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Greek Stocks Drop Sharply As Market Reopens For First Time Since June

Journalists gather at Greece's Stock Exchange as it reopens on Monday.
Xinhua /Landov
Journalists gather at Greece's Stock Exchange as it reopens on Monday.

Five weeks after an economic crisis forced its closure, Greece's stock market reopened Monday to a flurry of selling and falling prices. Banks led the losses on the Athens Stock Exchange, which is also coping with poor manufacturing data.

When it opened, the Athens Stock Exchange General Index plummeted from 797.52 to a new 52-week low of 615 — a drop of nearly 23 percent. But the index then recovered some ground, rising to 660 (a 17 percent drop) some three hours after trading began. It closed down 16.2 percent.

From Athens, NPR's Joanna Kakissis reports:

"The stock exchange closed on June 29 — the same day as the country's banks. The government was forced to close both after an international bailout loan program ended, leaving Greece on the verge of a eurozone exit.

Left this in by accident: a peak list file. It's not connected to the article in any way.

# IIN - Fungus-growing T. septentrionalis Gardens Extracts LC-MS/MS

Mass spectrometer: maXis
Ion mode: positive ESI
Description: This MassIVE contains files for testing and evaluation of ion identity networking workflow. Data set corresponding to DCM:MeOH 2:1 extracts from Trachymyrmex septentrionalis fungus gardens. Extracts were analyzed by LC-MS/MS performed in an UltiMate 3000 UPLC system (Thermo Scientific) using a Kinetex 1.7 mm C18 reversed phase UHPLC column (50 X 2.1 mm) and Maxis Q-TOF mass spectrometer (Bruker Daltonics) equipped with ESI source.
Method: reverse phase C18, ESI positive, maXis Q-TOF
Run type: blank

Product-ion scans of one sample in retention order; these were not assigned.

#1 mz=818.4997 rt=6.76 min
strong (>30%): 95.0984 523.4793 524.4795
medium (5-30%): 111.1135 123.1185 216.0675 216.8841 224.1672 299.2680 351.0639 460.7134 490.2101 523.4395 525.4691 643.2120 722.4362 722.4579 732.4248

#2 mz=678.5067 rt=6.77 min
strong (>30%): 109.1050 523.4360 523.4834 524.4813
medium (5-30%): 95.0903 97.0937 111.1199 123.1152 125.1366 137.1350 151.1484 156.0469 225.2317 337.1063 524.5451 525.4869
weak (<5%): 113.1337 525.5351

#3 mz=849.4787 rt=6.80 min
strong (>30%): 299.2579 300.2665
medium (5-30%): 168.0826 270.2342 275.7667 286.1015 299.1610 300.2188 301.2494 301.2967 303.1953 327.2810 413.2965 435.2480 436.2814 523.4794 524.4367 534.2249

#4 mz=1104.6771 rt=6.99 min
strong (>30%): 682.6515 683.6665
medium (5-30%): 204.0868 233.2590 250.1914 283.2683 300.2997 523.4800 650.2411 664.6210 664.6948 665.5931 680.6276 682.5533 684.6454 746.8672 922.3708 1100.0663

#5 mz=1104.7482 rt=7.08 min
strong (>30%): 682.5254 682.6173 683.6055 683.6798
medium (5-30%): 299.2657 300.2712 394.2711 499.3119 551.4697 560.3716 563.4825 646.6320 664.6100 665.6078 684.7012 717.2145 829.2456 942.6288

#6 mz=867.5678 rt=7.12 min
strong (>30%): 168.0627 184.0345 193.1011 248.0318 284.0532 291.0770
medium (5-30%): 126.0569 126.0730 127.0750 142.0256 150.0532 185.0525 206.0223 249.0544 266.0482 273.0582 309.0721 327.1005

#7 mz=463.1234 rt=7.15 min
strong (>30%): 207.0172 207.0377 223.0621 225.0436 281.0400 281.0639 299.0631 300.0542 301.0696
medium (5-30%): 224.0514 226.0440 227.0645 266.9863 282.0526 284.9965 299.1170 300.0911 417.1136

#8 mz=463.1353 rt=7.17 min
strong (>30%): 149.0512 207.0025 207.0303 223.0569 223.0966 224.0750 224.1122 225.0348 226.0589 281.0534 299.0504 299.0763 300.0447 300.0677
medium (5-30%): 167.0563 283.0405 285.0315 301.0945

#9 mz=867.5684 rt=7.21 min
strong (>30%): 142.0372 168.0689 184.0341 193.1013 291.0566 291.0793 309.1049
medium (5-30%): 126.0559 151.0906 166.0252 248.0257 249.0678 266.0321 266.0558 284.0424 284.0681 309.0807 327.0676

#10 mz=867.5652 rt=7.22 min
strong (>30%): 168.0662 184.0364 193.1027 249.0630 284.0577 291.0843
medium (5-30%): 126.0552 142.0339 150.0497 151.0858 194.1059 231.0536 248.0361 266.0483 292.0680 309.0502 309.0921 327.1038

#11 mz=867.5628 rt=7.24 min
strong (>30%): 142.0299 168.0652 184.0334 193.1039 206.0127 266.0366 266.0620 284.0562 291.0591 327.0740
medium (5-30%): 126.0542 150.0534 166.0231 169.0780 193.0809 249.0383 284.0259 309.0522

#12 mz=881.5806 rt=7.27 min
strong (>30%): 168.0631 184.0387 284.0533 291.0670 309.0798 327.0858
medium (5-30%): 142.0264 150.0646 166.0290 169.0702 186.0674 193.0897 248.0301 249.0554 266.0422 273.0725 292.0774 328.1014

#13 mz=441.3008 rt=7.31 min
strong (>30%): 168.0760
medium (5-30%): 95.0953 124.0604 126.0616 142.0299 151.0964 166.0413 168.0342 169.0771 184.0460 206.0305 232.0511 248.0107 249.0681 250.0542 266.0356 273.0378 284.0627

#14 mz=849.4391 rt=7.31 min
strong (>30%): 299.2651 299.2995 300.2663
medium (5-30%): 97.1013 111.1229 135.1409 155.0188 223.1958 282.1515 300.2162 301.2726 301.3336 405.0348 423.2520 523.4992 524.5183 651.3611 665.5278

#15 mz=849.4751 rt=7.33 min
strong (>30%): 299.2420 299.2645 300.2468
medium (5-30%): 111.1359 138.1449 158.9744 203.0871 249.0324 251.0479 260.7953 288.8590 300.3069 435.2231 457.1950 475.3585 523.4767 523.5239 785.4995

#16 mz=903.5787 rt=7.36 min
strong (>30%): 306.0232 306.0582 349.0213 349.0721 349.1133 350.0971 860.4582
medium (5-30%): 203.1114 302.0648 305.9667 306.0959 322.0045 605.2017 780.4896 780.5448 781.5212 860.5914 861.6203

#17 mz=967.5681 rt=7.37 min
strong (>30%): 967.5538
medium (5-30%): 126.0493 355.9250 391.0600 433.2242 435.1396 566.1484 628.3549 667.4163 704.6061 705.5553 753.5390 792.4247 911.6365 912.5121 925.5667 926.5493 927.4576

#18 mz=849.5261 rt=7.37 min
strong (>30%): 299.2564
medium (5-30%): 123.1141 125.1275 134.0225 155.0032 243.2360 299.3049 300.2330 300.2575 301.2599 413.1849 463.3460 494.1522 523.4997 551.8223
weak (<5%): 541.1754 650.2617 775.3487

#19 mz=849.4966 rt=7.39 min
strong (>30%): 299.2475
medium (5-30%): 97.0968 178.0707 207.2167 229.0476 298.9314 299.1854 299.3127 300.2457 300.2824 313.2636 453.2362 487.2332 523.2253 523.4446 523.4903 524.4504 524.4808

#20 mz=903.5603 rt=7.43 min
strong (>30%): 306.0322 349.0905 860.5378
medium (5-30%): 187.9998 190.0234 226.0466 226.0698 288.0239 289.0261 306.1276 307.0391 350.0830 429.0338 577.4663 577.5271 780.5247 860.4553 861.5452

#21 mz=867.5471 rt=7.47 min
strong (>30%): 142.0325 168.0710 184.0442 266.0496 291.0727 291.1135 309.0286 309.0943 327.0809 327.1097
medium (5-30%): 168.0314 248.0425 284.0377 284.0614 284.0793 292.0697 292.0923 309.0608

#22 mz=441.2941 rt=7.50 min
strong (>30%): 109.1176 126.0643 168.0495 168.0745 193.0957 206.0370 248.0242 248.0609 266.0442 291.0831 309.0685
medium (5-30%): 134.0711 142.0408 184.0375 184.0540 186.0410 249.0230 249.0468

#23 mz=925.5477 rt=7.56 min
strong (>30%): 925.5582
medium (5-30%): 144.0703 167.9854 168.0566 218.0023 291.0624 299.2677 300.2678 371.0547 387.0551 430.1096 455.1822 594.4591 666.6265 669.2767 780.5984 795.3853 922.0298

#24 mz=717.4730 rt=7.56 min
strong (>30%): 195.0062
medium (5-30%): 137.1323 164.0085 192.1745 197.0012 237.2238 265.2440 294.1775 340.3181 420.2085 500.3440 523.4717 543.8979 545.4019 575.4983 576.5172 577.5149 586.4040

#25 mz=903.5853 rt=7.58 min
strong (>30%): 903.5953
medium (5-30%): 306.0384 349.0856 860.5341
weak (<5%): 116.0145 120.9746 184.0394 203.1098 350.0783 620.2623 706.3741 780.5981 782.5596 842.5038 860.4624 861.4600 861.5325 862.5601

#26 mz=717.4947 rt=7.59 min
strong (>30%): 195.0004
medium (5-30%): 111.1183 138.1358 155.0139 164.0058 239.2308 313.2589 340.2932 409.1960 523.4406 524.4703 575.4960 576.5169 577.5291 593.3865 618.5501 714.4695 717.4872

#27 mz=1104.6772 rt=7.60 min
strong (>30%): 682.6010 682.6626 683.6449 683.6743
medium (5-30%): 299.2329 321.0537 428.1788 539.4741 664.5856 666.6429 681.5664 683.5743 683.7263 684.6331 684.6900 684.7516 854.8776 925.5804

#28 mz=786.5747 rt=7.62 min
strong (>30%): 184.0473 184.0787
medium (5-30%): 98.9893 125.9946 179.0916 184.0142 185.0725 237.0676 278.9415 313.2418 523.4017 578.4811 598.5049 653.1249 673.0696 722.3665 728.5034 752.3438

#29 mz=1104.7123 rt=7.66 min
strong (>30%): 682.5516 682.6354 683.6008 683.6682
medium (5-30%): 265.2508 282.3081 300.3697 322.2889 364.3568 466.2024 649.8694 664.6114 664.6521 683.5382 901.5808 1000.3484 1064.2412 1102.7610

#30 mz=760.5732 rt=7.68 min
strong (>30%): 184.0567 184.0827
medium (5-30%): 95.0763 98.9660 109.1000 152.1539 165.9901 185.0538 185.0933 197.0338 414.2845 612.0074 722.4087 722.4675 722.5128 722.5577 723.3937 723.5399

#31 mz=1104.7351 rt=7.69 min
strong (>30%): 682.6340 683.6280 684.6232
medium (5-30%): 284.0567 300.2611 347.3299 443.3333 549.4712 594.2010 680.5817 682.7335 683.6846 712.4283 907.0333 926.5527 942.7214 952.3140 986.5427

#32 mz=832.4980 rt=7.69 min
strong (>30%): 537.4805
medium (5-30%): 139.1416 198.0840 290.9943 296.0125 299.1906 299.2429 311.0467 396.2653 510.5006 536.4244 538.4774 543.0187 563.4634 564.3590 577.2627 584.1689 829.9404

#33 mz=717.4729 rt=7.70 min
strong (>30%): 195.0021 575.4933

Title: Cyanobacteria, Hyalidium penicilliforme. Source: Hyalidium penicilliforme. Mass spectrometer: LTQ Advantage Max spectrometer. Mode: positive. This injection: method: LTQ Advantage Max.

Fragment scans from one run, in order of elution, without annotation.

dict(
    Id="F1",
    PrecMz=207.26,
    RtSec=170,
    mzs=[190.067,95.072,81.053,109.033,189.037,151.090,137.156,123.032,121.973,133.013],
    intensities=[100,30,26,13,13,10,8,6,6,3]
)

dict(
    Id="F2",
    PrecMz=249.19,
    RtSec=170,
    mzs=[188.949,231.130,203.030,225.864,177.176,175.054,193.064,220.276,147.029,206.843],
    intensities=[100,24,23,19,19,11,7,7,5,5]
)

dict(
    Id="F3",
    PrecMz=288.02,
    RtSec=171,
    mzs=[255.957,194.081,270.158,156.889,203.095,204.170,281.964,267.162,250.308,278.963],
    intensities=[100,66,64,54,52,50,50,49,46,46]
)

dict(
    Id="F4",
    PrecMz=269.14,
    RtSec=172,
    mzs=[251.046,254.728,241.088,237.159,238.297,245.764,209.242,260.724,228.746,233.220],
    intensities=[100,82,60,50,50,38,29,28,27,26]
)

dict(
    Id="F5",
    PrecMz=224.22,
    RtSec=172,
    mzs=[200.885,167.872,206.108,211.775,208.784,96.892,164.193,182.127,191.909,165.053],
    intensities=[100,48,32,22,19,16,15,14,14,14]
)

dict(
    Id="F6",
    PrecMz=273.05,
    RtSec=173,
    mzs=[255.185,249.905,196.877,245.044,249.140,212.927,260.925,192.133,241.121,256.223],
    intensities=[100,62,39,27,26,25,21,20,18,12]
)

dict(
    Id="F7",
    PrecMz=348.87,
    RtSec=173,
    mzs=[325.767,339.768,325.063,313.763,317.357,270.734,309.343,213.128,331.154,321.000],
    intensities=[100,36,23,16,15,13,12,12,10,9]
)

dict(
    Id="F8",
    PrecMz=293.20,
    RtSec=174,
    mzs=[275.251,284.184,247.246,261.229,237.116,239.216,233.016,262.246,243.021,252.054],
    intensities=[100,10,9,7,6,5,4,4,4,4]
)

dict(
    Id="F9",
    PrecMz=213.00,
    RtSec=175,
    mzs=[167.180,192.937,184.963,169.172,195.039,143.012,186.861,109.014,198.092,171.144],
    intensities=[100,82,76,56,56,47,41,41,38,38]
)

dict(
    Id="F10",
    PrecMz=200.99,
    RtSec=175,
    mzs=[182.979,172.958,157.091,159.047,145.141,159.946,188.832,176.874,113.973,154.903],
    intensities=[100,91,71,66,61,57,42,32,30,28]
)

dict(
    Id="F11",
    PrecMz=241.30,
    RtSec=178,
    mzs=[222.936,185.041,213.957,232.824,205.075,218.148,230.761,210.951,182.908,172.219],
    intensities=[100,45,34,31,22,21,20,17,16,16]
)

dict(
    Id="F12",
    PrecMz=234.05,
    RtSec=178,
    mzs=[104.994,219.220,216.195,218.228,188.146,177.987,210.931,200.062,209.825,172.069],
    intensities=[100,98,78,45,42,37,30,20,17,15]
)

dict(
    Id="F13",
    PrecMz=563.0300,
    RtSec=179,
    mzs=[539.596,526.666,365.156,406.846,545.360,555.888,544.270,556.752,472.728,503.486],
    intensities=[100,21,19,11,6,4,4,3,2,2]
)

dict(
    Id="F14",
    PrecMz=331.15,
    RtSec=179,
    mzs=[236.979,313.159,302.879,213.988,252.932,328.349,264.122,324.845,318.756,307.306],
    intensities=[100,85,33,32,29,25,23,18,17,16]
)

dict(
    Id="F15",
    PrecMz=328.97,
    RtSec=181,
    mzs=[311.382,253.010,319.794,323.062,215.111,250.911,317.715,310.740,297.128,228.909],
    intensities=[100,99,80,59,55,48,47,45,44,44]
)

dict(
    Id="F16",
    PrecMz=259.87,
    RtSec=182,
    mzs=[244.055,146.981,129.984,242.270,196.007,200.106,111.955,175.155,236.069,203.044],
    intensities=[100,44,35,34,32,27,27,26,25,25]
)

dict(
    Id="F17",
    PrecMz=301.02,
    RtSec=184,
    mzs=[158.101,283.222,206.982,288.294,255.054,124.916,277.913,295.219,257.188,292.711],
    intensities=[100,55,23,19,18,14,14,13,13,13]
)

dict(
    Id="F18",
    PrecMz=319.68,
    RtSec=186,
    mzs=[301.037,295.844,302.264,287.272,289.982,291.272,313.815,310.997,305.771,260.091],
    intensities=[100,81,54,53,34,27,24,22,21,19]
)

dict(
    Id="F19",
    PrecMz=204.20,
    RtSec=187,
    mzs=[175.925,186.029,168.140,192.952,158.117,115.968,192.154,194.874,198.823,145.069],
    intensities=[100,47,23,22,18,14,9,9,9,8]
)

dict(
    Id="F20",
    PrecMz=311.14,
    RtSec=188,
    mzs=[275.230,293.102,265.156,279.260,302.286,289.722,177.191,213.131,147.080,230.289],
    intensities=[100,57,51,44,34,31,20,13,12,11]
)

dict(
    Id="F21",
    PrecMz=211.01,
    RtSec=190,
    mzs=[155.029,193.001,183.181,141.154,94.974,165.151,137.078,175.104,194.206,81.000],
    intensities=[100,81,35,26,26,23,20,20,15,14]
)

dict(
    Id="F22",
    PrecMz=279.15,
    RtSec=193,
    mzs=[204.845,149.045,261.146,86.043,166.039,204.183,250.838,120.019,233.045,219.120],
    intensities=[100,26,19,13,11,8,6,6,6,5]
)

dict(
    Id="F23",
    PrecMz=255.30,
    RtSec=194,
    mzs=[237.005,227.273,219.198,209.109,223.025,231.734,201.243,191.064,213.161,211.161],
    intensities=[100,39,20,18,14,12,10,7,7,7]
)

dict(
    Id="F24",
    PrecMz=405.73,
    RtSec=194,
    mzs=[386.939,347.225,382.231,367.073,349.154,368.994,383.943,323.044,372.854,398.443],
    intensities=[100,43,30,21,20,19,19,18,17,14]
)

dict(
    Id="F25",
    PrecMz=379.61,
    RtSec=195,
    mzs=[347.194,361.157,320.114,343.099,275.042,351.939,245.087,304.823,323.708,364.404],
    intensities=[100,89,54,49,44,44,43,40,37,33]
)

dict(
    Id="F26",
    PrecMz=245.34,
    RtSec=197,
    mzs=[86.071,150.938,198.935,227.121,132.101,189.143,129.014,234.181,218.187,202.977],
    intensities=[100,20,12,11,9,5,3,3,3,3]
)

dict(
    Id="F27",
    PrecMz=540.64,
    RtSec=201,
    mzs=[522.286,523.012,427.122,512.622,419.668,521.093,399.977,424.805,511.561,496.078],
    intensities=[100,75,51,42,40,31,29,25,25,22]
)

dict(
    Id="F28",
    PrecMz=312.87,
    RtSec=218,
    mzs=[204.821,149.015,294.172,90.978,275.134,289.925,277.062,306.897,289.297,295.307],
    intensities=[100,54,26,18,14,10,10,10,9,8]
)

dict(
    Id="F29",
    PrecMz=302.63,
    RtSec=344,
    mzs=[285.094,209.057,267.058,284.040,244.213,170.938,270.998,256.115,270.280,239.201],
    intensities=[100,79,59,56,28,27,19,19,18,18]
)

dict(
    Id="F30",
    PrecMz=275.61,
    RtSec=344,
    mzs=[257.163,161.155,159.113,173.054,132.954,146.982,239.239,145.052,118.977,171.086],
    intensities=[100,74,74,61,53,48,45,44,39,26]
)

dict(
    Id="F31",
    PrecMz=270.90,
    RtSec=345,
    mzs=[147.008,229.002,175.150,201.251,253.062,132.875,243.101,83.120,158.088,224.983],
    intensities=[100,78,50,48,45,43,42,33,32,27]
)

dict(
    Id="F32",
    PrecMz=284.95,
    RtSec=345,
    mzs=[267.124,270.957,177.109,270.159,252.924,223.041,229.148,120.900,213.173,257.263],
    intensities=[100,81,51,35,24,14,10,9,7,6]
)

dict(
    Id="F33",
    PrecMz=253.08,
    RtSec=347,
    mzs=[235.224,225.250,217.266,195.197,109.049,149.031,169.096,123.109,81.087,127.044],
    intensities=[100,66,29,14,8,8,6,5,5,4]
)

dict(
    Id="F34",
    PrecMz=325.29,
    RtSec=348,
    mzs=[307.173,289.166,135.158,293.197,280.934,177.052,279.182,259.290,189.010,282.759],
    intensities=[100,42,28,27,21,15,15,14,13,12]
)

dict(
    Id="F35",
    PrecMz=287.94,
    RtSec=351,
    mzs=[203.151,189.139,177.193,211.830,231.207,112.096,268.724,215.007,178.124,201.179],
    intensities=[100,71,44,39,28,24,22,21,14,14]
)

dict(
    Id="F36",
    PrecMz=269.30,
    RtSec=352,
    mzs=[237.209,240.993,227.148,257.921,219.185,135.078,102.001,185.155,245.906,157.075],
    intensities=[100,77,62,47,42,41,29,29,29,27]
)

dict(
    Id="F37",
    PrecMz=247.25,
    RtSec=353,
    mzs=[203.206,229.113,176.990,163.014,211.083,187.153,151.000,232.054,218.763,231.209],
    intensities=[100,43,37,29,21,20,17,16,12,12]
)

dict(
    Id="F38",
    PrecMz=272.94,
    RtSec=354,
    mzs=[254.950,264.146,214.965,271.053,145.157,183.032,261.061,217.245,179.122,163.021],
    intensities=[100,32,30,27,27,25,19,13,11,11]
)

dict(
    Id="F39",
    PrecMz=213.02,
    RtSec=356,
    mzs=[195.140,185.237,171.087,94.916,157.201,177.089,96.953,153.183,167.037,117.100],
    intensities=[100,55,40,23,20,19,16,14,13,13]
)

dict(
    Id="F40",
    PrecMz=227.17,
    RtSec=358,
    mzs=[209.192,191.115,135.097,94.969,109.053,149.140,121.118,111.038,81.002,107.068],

"The government agreed to a third bailout loan program on July 13 with the eurozone and International Monetary Fund. But it comes with more unpopular tax hikes, spending cuts and economic restructuring.

"Since then, banks have reopened, though limits on cash withdrawals and transfers remain. The stock exchange also reopened with restrictions — but analysts still expect Greek shares to plunge by at least 20 percent Monday."

The shares of Greece's largest banks, such as Piraeus Bank SA, Eurobank Ergasias SA and National Bank of Greece SA, led the losses, dropping by some 30 percent after trading began.

As the BBC reports, trading resumed as new data was released showing that "Greek manufacturing activity plunged in July to its lowest level on record as a three-week bank shutdown caused new orders to dive and created serious supply problems."

In Athens, many traders expect the swoon to last for several days before the market settles down, according to Bloomberg News

"It's a total disaster, it's like hell here," Stavros Kallinos, the chief asset manager at Guardian Trust, tells Bloomberg. "You can't have a market working properly with capital controls. It will be a gradual process. We're moving forward, but a step at a time."

Copyright 2020 NPR. To see more, visit https://www.npr.org.

Bill Chappell is a writer and editor on the News Desk in the heart of NPR's newsroom in Washington, D.C.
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